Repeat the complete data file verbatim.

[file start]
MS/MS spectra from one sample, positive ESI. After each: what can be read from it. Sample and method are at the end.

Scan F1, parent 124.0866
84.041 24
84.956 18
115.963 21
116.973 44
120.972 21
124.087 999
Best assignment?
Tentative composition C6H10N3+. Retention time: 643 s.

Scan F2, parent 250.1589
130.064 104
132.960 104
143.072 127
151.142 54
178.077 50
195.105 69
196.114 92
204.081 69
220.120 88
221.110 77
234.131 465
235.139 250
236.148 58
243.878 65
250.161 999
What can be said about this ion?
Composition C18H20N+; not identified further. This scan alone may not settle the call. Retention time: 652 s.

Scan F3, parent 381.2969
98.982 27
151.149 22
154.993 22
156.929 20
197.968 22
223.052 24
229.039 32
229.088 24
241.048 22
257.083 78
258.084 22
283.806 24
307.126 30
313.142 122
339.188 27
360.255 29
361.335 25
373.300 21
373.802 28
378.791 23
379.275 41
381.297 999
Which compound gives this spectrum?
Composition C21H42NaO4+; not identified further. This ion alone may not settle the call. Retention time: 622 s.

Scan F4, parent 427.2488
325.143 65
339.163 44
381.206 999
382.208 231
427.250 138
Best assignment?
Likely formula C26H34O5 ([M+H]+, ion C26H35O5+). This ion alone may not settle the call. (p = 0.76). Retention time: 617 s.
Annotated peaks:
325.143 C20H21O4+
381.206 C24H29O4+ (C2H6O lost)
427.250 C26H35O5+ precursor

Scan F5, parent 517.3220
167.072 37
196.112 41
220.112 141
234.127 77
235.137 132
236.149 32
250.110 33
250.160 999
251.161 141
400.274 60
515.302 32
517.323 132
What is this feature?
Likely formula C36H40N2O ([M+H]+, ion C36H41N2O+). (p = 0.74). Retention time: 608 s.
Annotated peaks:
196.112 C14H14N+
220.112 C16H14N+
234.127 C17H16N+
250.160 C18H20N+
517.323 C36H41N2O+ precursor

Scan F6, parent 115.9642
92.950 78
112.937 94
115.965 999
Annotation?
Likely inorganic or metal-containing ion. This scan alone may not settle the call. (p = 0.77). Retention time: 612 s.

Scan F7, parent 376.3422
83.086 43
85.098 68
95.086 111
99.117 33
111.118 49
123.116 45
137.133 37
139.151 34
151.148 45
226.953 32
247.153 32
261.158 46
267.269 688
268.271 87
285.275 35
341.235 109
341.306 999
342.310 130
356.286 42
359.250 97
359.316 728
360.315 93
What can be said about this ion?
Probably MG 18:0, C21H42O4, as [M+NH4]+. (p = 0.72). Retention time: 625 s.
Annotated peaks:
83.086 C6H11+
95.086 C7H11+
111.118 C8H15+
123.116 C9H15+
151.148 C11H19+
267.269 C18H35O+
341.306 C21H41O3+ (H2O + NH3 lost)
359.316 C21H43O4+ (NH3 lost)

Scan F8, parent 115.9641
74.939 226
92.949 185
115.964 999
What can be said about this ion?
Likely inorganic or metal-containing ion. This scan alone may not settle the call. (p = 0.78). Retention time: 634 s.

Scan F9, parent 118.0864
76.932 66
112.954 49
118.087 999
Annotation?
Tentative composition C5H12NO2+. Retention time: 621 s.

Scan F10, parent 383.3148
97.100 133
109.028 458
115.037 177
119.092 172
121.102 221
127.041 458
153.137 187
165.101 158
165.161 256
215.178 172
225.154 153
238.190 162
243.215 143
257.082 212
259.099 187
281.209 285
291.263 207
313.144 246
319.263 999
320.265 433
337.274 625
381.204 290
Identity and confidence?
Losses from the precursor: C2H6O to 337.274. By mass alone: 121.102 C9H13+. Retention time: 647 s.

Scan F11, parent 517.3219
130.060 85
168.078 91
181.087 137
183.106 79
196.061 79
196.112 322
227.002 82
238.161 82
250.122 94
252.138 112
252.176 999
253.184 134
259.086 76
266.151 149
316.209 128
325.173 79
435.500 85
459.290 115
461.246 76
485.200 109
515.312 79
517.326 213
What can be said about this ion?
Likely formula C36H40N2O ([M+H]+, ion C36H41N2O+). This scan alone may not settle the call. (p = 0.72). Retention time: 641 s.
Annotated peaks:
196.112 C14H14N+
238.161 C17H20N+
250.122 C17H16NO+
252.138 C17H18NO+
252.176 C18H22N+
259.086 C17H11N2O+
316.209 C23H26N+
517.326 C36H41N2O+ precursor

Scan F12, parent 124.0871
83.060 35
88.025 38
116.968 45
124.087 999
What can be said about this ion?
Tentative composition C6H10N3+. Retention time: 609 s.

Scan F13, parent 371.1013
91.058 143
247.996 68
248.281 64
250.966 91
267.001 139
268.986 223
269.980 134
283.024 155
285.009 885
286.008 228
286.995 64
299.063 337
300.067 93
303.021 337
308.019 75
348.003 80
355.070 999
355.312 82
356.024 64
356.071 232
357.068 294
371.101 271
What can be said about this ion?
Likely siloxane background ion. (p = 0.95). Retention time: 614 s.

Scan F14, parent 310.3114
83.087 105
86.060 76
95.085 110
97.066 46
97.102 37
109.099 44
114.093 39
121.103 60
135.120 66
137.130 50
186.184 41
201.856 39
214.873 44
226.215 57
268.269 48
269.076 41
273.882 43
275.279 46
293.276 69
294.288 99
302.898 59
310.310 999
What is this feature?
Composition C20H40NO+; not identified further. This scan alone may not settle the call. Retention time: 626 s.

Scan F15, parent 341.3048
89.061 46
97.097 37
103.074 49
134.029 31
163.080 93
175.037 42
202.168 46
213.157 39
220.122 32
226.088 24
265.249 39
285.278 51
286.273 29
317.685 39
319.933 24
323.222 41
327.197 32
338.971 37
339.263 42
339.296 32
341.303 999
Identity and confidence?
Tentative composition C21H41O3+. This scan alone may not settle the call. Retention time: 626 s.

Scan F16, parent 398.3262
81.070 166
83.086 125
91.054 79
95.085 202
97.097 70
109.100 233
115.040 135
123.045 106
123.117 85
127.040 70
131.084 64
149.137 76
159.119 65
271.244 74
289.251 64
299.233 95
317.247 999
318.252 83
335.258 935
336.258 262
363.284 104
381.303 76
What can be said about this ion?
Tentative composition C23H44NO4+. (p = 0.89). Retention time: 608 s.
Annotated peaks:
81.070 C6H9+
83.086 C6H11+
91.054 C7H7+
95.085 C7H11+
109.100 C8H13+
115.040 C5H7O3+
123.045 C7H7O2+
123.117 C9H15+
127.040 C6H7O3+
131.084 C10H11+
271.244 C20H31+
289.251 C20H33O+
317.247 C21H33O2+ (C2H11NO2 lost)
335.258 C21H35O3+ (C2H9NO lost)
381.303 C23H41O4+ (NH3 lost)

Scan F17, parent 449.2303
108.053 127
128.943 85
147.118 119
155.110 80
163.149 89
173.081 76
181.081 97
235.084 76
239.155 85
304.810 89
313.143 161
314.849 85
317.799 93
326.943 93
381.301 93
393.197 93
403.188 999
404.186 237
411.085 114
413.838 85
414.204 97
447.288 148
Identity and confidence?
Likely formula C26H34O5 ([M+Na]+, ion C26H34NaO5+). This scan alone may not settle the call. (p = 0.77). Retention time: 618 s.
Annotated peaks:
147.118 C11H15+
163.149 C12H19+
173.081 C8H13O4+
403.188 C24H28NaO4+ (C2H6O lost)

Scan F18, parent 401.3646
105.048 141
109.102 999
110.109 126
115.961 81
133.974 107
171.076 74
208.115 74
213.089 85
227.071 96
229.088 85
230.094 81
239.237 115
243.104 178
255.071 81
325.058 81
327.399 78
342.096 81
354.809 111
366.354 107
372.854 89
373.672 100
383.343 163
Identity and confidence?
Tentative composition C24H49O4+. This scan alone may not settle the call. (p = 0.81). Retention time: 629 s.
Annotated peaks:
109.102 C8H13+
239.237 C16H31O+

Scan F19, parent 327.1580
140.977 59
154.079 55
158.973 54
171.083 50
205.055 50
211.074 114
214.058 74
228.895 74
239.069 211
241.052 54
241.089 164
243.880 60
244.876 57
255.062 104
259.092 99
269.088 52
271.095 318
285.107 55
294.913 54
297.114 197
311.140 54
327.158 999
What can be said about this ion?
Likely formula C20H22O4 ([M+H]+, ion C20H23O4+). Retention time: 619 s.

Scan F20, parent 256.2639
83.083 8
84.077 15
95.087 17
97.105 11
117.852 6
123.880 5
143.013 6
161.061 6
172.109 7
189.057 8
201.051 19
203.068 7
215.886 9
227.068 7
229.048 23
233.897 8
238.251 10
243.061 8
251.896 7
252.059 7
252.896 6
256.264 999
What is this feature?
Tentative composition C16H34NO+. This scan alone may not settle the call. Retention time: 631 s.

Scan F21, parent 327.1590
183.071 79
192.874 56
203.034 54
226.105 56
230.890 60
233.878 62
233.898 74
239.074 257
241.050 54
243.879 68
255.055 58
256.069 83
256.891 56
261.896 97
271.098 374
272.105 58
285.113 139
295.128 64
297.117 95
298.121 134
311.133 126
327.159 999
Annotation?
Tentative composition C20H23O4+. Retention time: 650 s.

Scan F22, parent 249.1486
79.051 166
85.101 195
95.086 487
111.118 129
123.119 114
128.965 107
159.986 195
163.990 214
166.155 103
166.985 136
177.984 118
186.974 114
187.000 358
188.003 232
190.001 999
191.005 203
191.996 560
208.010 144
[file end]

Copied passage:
MS/MS spectra from one sample, positive ESI. After each: what can be read from it. Sample and method are at the end.

Scan F1, parent 124.0866
84.041 24
84.956 18
115.963 21
116.973 44
120.972 21
124.087 999
Best assignment?
Tentative composition C6H10N3+. Retention time: 643 s.

Scan F2, parent 250.1589
130.064 104
132.960 104
143.072 127
151.142 54
178.077 50
195.105 69
196.114 92
204.081 69
220.120 88
221.110 77
234.131 465
235.139 250
236.148 58
243.878 65
250.161 999
What can be said about this ion?
Composition C18H20N+; not identified further. This scan alone may not settle the call. Retention time: 652 s.

Scan F3, parent 381.2969
98.982 27
151.149 22
154.993 22
156.929 20
197.968 22
223.052 24
229.039 32
229.088 24
241.048 22
257.083 78
258.084 22
283.806 24
307.126 30
313.142 122
339.188 27
360.255 29
361.335 25
373.300 21
373.802 28
378.791 23
379.275 41
381.297 999
Which compound gives this spectrum?
Composition C21H42NaO4+; not identified further. This ion alone may not settle the call. Retention time: 622 s.

Scan F4, parent 427.2488
325.143 65
339.163 44
381.206 999
382.208 231
427.250 138
Best assignment?
Likely formula C26H34O5 ([M+H]+, ion C26H35O5+). This ion alone may not settle the call. (p = 0.76). Retention time: 617 s.
Annotated peaks:
325.143 C20H21O4+
381.206 C24H29O4+ (C2H6O lost)
427.250 C26H35O5+ precursor

Scan F5, parent 517.3220
167.072 37
196.112 41
220.112 141
234.127 77
235.137 132
236.149 32
250.110 33
250.160 999
251.161 141
400.274 60
515.302 32
517.323 132
What is this feature?
Likely formula C36H40N2O ([M+H]+, ion C36H41N2O+). (p = 0.74). Retention time: 608 s.
Annotated peaks:
196.112 C14H14N+
220.112 C16H14N+
234.127 C17H16N+
250.160 C18H20N+
517.323 C36H41N2O+ precursor

Scan F6, parent 115.9642
92.950 78
112.937 94
115.965 999
Annotation?
Likely inorganic or metal-containing ion. This scan alone may not settle the call. (p = 0.77). Retention time: 612 s.

Scan F7, parent 376.3422
83.086 43
85.098 68
95.086 111
99.117 33
111.118 49
123.116 45
137.133 37
139.151 34
151.148 45
226.953 32
247.153 32
261.158 46
267.269 688
268.271 87
285.275 35
341.235 109
341.306 999
342.310 130
356.286 42
359.250 97
359.316 728
360.315 93
What can be said about this ion?
Probably MG 18:0, C21H42O4, as [M+NH4]+. (p = 0.72). Retention time: 625 s.
Annotated peaks:
83.086 C6H11+
95.086 C7H11+
111.118 C8H15+
123.116 C9H15+
151.148 C11H19+
267.269 C18H35O+
341.306 C21H41O3+ (H2O + NH3 lost)
359.316 C21H43O4+ (NH3 lost)

Scan F8, parent 115.9641
74.939 226
92.949 185
115.964 999
What can be said about this ion?
Likely inorganic or metal-containing ion. This scan alone may not settle the call. (p = 0.78). Retention time: 634 s.

Scan F9, parent 118.0864
76.932 66
112.954 49
118.087 999
Annotation?
Tentative composition C5H12NO2+. Retention time: 621 s.

Scan F10, parent 383.3148
97.100 133
109.028 458
115.037 177
119.092 172
121.102 221
127.041 458
153.137 187
165.101 158
165.161 256
215.178 172
225.154 153
238.190 162
243.215 143
257.082 212
259.099 187
281.209 285
291.263 207
313.144 246
319.263 999
320.265 433
337.274 625
381.204 290
Identity and confidence?
Losses from the precursor: C2H6O to 337.274. By mass alone: 121.102 C9H13+. Retention time: 647 s.

Scan F11, parent 517.3219
130.060 85
168.078 91
181.087 137
183.106 79
196.061 79
196.112 322
227.002 82
238.161 82
250.122 94
252.138 112
252.176 999
253.184 134
259.086 76
266.151 149
316.209 128
325.173 79
435.500 85
459.290 115
461.246 76
485.200 109
515.312 79
517.326 213
What can be said about this ion?
Likely formula C36H40N2O ([M+H]+, ion C36H41N2O+). This scan alone may not settle the call. (p = 0.72). Retention time: 641 s.
Annotated peaks:
196.112 C14H14N+
238.161 C17H20N+
250.122 C17H16NO+
252.138 C17H18NO+
252.176 C18H22N+
259.086 C17H11N2O+
316.209 C23H26N+
517.326 C36H41N2O+ precursor

Scan F12, parent 124.0871
83.060 35
88.025 38
116.968 45
124.087 999
What can be said about this ion?
Tentative composition C6H10N3+. Retention time: 609 s.

Scan F13, parent 371.1013
91.058 143
247.996 68
248.281 64
250.966 91
267.001 139
268.986 223
269.980 134
283.024 155
285.009 885
286.008 228
286.995 64
299.063 337
300.067 93
303.021 337
308.019 75
348.003 80
355.070 999
355.312 82
356.024 64
356.071 232
357.068 294
371.101 271
What can be said about this ion?
Likely siloxane background ion. (p = 0.95). Retention time: 614 s.

Scan F14, parent 310.3114
83.087 105
86.060 76
95.085 110
97.066 46
97.102 37
109.099 44
114.093 39
121.103 60
135.120 66
137.130 50
186.184 41
201.856 39
214.873 44
226.215 57
268.269 48
269.076 41
273.882 43
275.279 46
293.276 69
294.288 99
302.898 59
310.310 999
What is this feature?
Composition C20H40NO+; not identified further. This scan alone may not settle the call. Retention time: 626 s.

Scan F15, parent 341.3048
89.061 46
97.097 37
103.074 49
134.029 31
163.080 93
175.037 42
202.168 46
213.157 39
220.122 32
226.088 24
265.249 39
285.278 51
286.273 29
317.685 39
319.933 24
323.222 41
327.197 32
338.971 37
339.263 42
339.296 32
341.303 999
Identity and confidence?
Tentative composition C21H41O3+. This scan alone may not settle the call. Retention time: 626 s.

Scan F16, parent 398.3262
81.070 166
83.086 125
91.054 79
95.085 202
97.097 70
109.100 233
115.040 135
123.045 106
123.117 85
127.040 70
131.084 64
149.137 76
159.119 65
271.244 74
289.251 64
299.233 95
317.247 999
318.252 83
335.258 935
336.258 262
363.284 104
381.303 76
What can be said about this ion?
Tentative composition C23H44NO4+. (p = 0.89). Retention time: 608 s.
Annotated peaks:
81.070 C6H9+
83.086 C6H11+
91.054 C7H7+
95.085 C7H11+
109.100 C8H13+
115.040 C5H7O3+
123.045 C7H7O2+
123.117 C9H15+
127.040 C6H7O3+
131.084 C10H11+
271.244 C20H31+
289.251 C20H33O+
317.247 C21H33O2+ (C2H11NO2 lost)
335.258 C21H35O3+ (C2H9NO lost)
381.303 C23H41O4+ (NH3 lost)

Scan F17, parent 449.2303
108.053 127
128.943 85
147.118 119
155.110 80
163.149 89
173.081 76
181.081 97
235.084 76
239.155 85
304.810 89
313.143 161
314.849 85
317.799 93
326.943 93
381.301 93
393.197 93
403.188 999
404.186 237
411.085 114
413.838 85
414.204 97
447.288 148
Identity and confidence?
Likely formula C26H34O5 ([M+Na]+, ion C26H34NaO5+). This scan alone may not settle the call. (p = 0.77). Retention time: 618 s.
Annotated peaks:
147.118 C11H15+
163.149 C12H19+
173.081 C8H13O4+
403.188 C24H28NaO4+ (C2H6O lost)

Scan F18, parent 401.3646
105.048 141
109.102 999
110.109 126
115.961 81
133.974 107
171.076 74
208.115 74
213.089 85
227.071 96
229.088 85
230.094 81
239.237 115
243.104 178
255.071 81
325.058 81
327.399 78
342.096 81
354.809 111
366.354 107
372.854 89
373.672 100
383.343 163
Identity and confidence?
Tentative composition C24H49O4+. This scan alone may not settle the call. (p = 0.81). Retention time: 629 s.
Annotated peaks:
109.102 C8H13+
239.237 C16H31O+

Scan F19, parent 327.1580
140.977 59
154.079 55
158.973 54
171.083 50
205.055 50
211.074 114
214.058 74
228.895 74
239.069 211
241.052 54
241.089 164
243.880 60
244.876 57
255.062 104
259.092 99
269.088 52
271.095 318
285.107 55
294.913 54
297.114 197
311.140 54
327.158 999
What can be said about this ion?
Likely formula C20H22O4 ([M+H]+, ion C20H23O4+). Retention time: 619 s.

Scan F20, parent 256.2639
83.083 8
84.077 15
95.087 17
97.105 11
117.852 6
123.880 5
143.013 6
161.061 6
172.109 7
189.057 8
201.051 19
203.068 7
215.886 9
227.068 7
229.048 23
233.897 8
238.251 10
243.061 8
251.896 7
252.059 7
252.896 6
256.264 999
What is this feature?
Tentative composition C16H34NO+. This scan alone may not settle the call. Retention time: 631 s.

Scan F21, parent 327.1590
183.071 79
192.874 56
203.034 54
226.105 56
230.890 60
233.878 62
233.898 74
239.074 257
241.050 54
243.879 68
255.055 58
256.069 83
256.891 56
261.896 97
271.098 374
272.105 58
285.113 139
295.128 64
297.117 95
298.121 134
311.133 126
327.159 999
Annotation?
Tentative composition C20H23O4+. Retention time: 650 s.

Scan F22, parent 249.1486
79.051 166
85.101 195
95.086 487
111.118 129
123.119 114
128.965 107
159.986 195
163.990 214
166.155 103
166.985 136
177.984 118
186.974 114
187.000 358
188.003 232
190.001 999
191.005 203
191.996 560
208.010 144